Vikram Pandit’s Material Mistatements

It appears that Vikram Pandit’s failure to disclose material problems with Citibank’s valuation of its shitpile is another of the crimes we’re supposed to look forward and ignore. Jonathan Weil looks at how one of the documents disclosed in the FCIC dump–a February 14, 2008 OCC report finding that Citibank’s models for measuring the value of its shitpile were crap.

The gist of the regulator’s findings: Citigroup’s internal controls were a mess. So were its valuation methods for subprime mortgage bonds, which had spawned record losses at the bank. Among other things, “weaknesses were noted with model documentation, validation and control group oversight,” the letter said. The main valuation model Citigroup was using “is not in a controlled environment.” In other words, the model wasn’t reliable.

That report was addressed to Vikram Pandit.

But eight days later, in the annual report that Pandit certified himself, Citibank made no mention of its shitpile valuation problems.

Eight days later, on Feb. 22, Citigroup filed its annual report to shareholders, in which it said “management believes that, as of Dec. 31, 2007, the company’s internal control over financial reporting is effective.” Pandit certified the report personally, including the part about Citigroup’s internal controls. So did Citigroup’s chief financial officer at the time, Gary Crittenden.The annual report also included a Feb. 22 letter from KPMG LLP, Citigroup’s outside auditor, vouching for the effectiveness of the company’s financial-reporting controls. Nowhere did Citigroup or KPMG mention any of the problems cited by the OCC. KPMG, which earned $88.1 million in fees from Citigroup for 2007, should have been aware of them, too. The lead partner on KPMG’s Citigroup audit, William O’Mara, was listed on the “cc” line of the OCC’s Feb. 14 letter.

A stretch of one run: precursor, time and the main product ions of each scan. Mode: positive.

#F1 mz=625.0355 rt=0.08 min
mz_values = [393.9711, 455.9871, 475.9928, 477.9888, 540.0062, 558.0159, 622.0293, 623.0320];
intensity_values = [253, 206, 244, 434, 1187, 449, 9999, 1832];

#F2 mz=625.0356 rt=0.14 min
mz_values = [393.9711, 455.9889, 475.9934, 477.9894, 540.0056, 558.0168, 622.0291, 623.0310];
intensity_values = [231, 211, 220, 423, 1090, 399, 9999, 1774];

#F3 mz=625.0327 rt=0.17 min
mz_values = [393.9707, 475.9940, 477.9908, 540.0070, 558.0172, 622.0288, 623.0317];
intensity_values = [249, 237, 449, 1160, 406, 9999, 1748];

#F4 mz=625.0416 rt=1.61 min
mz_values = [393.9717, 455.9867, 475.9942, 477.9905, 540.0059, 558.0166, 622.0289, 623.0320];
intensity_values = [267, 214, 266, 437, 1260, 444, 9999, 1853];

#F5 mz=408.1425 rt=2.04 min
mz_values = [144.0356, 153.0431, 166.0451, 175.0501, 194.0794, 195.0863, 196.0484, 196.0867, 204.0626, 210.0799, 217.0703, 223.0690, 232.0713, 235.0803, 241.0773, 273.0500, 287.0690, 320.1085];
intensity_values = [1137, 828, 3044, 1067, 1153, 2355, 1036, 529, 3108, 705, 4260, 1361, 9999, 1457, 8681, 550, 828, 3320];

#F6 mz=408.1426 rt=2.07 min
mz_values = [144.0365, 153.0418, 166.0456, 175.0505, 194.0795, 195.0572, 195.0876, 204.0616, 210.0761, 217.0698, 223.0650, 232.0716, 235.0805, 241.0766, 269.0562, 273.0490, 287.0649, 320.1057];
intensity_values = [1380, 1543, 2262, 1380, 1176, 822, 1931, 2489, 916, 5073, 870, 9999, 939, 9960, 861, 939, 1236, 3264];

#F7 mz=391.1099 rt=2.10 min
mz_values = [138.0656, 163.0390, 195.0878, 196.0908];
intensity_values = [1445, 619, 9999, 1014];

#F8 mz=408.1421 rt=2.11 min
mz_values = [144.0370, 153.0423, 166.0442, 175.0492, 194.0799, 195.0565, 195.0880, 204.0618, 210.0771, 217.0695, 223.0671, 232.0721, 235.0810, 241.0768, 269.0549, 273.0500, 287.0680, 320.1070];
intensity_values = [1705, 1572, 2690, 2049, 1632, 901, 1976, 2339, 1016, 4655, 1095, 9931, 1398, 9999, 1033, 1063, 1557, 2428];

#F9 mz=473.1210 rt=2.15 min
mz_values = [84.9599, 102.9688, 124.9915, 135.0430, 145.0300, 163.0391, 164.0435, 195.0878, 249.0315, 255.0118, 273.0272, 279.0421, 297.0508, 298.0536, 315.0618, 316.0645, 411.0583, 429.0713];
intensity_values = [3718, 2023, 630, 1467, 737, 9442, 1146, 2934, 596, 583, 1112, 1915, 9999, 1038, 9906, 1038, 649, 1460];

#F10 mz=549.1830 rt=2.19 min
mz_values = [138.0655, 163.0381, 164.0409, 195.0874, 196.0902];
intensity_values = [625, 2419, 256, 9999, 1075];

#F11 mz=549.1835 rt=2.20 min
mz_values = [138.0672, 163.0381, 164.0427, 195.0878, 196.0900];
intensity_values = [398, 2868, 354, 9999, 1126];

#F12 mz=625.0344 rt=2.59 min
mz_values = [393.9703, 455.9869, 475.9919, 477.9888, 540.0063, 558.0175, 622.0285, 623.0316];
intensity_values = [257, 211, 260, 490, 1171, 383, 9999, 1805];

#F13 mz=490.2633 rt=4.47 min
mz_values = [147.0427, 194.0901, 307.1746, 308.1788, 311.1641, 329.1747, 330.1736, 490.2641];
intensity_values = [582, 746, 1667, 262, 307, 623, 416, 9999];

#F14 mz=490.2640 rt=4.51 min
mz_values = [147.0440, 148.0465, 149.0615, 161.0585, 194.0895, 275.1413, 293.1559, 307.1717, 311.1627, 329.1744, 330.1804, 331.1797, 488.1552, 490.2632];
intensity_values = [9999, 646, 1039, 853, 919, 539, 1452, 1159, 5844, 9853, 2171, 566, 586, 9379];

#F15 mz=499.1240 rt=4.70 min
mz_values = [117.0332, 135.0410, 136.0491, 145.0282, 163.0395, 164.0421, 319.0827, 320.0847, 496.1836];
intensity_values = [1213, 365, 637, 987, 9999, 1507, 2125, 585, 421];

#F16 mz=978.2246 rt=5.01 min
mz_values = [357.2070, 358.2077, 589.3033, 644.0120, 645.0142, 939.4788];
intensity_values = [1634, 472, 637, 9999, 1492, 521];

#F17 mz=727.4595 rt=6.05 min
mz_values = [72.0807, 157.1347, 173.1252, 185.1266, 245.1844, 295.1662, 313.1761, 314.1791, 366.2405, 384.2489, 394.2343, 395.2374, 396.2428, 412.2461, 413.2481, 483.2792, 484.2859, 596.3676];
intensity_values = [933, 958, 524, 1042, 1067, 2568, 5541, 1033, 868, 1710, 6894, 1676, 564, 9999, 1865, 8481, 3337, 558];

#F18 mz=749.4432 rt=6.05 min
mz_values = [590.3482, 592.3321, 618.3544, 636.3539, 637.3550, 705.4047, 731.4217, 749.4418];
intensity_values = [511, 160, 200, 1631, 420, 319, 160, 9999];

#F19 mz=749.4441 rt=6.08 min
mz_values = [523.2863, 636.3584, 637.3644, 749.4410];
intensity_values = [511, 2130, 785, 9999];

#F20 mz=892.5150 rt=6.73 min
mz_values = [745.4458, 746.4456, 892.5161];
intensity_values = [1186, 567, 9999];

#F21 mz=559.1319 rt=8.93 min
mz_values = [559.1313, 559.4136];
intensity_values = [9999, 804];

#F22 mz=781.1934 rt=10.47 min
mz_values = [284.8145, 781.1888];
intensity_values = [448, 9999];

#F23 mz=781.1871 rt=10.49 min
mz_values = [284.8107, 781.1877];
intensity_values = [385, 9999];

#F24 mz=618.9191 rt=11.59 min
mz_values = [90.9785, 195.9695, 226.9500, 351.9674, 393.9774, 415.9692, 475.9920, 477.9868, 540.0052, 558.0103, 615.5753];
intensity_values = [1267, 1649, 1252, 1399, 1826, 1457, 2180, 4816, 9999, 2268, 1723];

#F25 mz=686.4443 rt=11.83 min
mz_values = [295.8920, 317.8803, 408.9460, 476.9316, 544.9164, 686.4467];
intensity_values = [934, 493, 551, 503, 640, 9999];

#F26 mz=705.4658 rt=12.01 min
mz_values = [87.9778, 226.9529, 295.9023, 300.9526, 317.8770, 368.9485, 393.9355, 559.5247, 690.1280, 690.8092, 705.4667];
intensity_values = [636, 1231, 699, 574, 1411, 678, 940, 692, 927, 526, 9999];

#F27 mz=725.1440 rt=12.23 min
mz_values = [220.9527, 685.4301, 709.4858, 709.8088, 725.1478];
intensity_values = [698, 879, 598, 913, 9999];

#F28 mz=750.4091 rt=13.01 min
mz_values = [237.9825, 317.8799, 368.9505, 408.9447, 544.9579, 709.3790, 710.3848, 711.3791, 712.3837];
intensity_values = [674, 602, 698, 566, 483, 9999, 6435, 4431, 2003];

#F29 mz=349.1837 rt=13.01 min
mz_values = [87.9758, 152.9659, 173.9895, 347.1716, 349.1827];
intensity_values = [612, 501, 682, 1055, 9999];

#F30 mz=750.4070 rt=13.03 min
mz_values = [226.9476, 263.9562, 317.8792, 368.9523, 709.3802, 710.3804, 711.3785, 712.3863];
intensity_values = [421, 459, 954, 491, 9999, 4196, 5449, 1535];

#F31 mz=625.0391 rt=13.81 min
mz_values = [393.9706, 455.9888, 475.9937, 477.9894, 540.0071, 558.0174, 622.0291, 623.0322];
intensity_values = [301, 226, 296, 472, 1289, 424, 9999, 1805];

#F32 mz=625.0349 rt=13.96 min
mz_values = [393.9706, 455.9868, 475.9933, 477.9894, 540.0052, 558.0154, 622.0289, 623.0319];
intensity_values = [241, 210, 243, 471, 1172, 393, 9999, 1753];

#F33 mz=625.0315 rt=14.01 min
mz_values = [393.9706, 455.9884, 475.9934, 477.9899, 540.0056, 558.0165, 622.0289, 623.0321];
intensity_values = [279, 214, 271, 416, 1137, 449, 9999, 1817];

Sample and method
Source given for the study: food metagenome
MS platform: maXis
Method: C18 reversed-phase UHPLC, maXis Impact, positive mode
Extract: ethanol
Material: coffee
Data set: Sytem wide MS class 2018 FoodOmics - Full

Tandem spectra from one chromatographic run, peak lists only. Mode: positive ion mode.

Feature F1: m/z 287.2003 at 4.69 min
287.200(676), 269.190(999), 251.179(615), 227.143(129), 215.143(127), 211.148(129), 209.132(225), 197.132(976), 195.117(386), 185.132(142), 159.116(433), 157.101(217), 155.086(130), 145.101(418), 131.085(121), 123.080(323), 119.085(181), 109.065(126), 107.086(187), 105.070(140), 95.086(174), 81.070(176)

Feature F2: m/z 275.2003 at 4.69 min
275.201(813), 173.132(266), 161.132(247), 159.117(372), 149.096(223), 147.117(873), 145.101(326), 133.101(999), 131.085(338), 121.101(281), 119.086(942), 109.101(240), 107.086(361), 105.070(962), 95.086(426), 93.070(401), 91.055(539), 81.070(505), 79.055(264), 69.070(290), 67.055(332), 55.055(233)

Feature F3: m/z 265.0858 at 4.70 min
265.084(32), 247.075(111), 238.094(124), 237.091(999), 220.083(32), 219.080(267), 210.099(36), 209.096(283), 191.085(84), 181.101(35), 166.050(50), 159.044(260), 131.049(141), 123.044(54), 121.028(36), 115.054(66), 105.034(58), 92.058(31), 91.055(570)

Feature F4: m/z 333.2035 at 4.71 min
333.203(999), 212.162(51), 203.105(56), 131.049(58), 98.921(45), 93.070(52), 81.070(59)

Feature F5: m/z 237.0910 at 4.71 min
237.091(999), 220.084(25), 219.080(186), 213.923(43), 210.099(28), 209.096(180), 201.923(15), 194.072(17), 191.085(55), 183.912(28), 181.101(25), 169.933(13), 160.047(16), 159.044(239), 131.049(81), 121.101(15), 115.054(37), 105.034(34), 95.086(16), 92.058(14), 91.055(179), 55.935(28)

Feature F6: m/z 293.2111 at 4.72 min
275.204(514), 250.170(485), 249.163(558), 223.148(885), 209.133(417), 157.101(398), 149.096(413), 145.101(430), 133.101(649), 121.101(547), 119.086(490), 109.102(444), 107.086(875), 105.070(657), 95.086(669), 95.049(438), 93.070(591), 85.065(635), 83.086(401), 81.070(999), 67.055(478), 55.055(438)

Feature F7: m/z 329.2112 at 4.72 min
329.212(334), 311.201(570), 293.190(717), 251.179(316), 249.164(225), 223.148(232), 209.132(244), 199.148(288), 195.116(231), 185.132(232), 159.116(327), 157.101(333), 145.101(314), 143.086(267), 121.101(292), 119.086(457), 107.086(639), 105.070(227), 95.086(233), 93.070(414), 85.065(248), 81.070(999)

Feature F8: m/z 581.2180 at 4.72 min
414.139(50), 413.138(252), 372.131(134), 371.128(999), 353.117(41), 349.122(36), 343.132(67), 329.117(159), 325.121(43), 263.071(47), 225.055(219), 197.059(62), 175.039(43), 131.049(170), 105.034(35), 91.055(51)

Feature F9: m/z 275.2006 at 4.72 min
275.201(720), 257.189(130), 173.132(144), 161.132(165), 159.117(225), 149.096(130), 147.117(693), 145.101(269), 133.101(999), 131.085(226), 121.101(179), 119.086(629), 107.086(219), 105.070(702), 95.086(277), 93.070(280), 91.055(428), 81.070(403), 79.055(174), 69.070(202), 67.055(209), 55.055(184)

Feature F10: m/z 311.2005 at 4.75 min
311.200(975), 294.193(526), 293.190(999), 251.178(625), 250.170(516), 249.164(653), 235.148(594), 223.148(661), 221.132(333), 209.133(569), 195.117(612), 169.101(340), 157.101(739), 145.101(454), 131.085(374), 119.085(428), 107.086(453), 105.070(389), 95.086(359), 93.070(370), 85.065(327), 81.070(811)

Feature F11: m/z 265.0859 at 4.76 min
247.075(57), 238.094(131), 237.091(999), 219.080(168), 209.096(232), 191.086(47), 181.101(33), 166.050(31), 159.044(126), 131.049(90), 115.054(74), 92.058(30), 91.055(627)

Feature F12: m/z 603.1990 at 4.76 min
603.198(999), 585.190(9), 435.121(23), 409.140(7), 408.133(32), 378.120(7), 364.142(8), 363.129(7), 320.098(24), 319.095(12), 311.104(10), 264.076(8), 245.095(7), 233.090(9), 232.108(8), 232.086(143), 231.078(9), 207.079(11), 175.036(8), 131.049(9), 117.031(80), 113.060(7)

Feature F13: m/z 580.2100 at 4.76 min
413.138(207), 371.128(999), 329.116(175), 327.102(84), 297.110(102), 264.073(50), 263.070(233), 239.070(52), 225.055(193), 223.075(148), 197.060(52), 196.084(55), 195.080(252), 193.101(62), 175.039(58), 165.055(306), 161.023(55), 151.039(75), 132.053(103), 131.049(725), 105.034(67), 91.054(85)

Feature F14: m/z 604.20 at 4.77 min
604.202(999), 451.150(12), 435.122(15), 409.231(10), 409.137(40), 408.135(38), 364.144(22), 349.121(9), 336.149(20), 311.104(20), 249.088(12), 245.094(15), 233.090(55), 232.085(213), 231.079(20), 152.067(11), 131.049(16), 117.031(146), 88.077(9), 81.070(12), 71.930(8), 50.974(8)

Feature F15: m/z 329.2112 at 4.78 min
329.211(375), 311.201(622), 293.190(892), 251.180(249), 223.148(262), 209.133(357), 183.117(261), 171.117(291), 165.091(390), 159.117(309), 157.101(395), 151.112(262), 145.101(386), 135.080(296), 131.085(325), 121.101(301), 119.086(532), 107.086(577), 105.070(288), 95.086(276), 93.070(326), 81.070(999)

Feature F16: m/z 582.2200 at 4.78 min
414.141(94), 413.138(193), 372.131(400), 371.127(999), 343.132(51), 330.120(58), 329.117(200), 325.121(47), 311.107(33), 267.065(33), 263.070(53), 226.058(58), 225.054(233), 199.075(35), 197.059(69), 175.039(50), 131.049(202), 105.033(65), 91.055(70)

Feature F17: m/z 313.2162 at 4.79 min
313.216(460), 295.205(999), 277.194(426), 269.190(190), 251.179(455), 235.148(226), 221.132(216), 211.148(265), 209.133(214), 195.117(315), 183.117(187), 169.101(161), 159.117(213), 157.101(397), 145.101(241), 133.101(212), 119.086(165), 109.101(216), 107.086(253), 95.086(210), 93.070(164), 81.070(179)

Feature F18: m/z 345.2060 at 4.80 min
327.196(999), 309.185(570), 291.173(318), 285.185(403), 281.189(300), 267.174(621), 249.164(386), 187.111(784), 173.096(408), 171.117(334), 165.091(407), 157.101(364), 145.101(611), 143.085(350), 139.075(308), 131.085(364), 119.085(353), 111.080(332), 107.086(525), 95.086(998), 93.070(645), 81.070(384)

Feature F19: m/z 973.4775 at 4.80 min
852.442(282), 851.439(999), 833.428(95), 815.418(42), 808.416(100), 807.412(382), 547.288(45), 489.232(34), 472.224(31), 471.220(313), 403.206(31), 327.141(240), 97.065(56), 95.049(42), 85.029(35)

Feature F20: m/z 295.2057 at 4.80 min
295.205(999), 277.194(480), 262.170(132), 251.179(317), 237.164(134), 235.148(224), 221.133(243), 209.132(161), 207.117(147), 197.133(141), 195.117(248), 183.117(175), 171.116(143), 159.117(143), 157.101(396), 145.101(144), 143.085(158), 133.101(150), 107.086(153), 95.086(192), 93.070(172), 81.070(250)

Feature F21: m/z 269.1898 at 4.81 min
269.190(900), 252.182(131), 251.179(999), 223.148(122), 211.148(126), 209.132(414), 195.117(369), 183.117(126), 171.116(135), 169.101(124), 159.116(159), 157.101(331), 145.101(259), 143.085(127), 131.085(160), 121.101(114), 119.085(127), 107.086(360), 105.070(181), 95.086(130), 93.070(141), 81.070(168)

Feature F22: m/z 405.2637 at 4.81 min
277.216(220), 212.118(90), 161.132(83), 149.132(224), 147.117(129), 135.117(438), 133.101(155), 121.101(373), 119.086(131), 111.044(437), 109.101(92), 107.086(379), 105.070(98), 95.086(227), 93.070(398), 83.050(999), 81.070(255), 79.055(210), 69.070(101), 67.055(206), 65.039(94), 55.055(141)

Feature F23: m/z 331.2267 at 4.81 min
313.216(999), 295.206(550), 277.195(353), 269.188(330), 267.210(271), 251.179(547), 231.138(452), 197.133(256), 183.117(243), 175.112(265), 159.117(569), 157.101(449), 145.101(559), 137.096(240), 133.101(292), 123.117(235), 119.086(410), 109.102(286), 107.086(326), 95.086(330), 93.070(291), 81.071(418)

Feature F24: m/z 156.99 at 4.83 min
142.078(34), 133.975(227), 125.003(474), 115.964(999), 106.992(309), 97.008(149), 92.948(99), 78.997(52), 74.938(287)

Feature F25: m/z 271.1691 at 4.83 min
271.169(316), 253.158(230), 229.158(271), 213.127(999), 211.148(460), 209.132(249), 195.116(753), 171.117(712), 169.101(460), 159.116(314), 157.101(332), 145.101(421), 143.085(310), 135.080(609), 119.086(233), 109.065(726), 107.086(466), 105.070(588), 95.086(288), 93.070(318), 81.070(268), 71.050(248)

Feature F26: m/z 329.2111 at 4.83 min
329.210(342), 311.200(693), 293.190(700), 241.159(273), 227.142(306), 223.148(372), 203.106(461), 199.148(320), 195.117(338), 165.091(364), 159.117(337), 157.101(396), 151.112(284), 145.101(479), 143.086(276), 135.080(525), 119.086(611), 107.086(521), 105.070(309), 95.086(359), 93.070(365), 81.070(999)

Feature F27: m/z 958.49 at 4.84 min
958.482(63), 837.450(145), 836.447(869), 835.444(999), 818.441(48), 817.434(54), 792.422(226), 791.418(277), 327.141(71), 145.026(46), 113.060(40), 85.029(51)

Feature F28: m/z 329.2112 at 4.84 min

Now, if DOJ actually want to jail a high level criminal, this is the kind of easy thing they ought to look into. And perhaps Pandit’s failure to disclose Citi’s problems modeling shitpile is one of the things FCIC referred to DOJ.

But I doubt it. Pandit’s a former MOTU, after all, and MOTUs simply shouldn’t be bothered with minor things like misleading stockholders.

  1. PJEvans says:

    MOTUs simply shouldn’t be bothered with minor things like misleading stockholders.

    The stockholders may have a very different opinion. If they’re allowed to notice this….

  2. WilliamOckham says:

    Every new revelation makes me think of Enron. Apparently Skilling and Lay’s mistake was that they didn’t get everyone else in the business to go along…

    • thatvisionthing says:

      It reminds me of Lehman and the bankruptcy examiner’s report — one method Lehman used to value its assets was to compare them to Citigroup’s values — and also of EW’s recent post on how no one can keep track of operatives in Pakistan:

      Sunday, March 14, 2010
      Frank Partnoy: Lehman Examiner Punted on Valuation

      But an even more troubling section of the Lehman report is not Volume 3 on Repo 105. It is Volume 2, on Valuation. The Valuation section is 500 pages of utterly terrifying reading. It shows that, even eighteen months after Lehman’s collapse, no one – not the bankruptcy examiner, not Lehman’s internal valuation experts, not Ernst and Young, and certainly not the regulators – could figure out what many of Lehman’s assets and liabilities were worth. It shows Lehman was too complex to do anything but fail.

      The report cites extensive evidence of valuation problems. Check out page 577, where the report concludes that Lehman’s high credit default swap valuations were reasonable because Citigroup’s marks were ONLY 8% lower than Lehman’s. 8%? And since when are Citigroup’s valuations the objective benchmark?

      bold in the original

      • thatvisionthing says: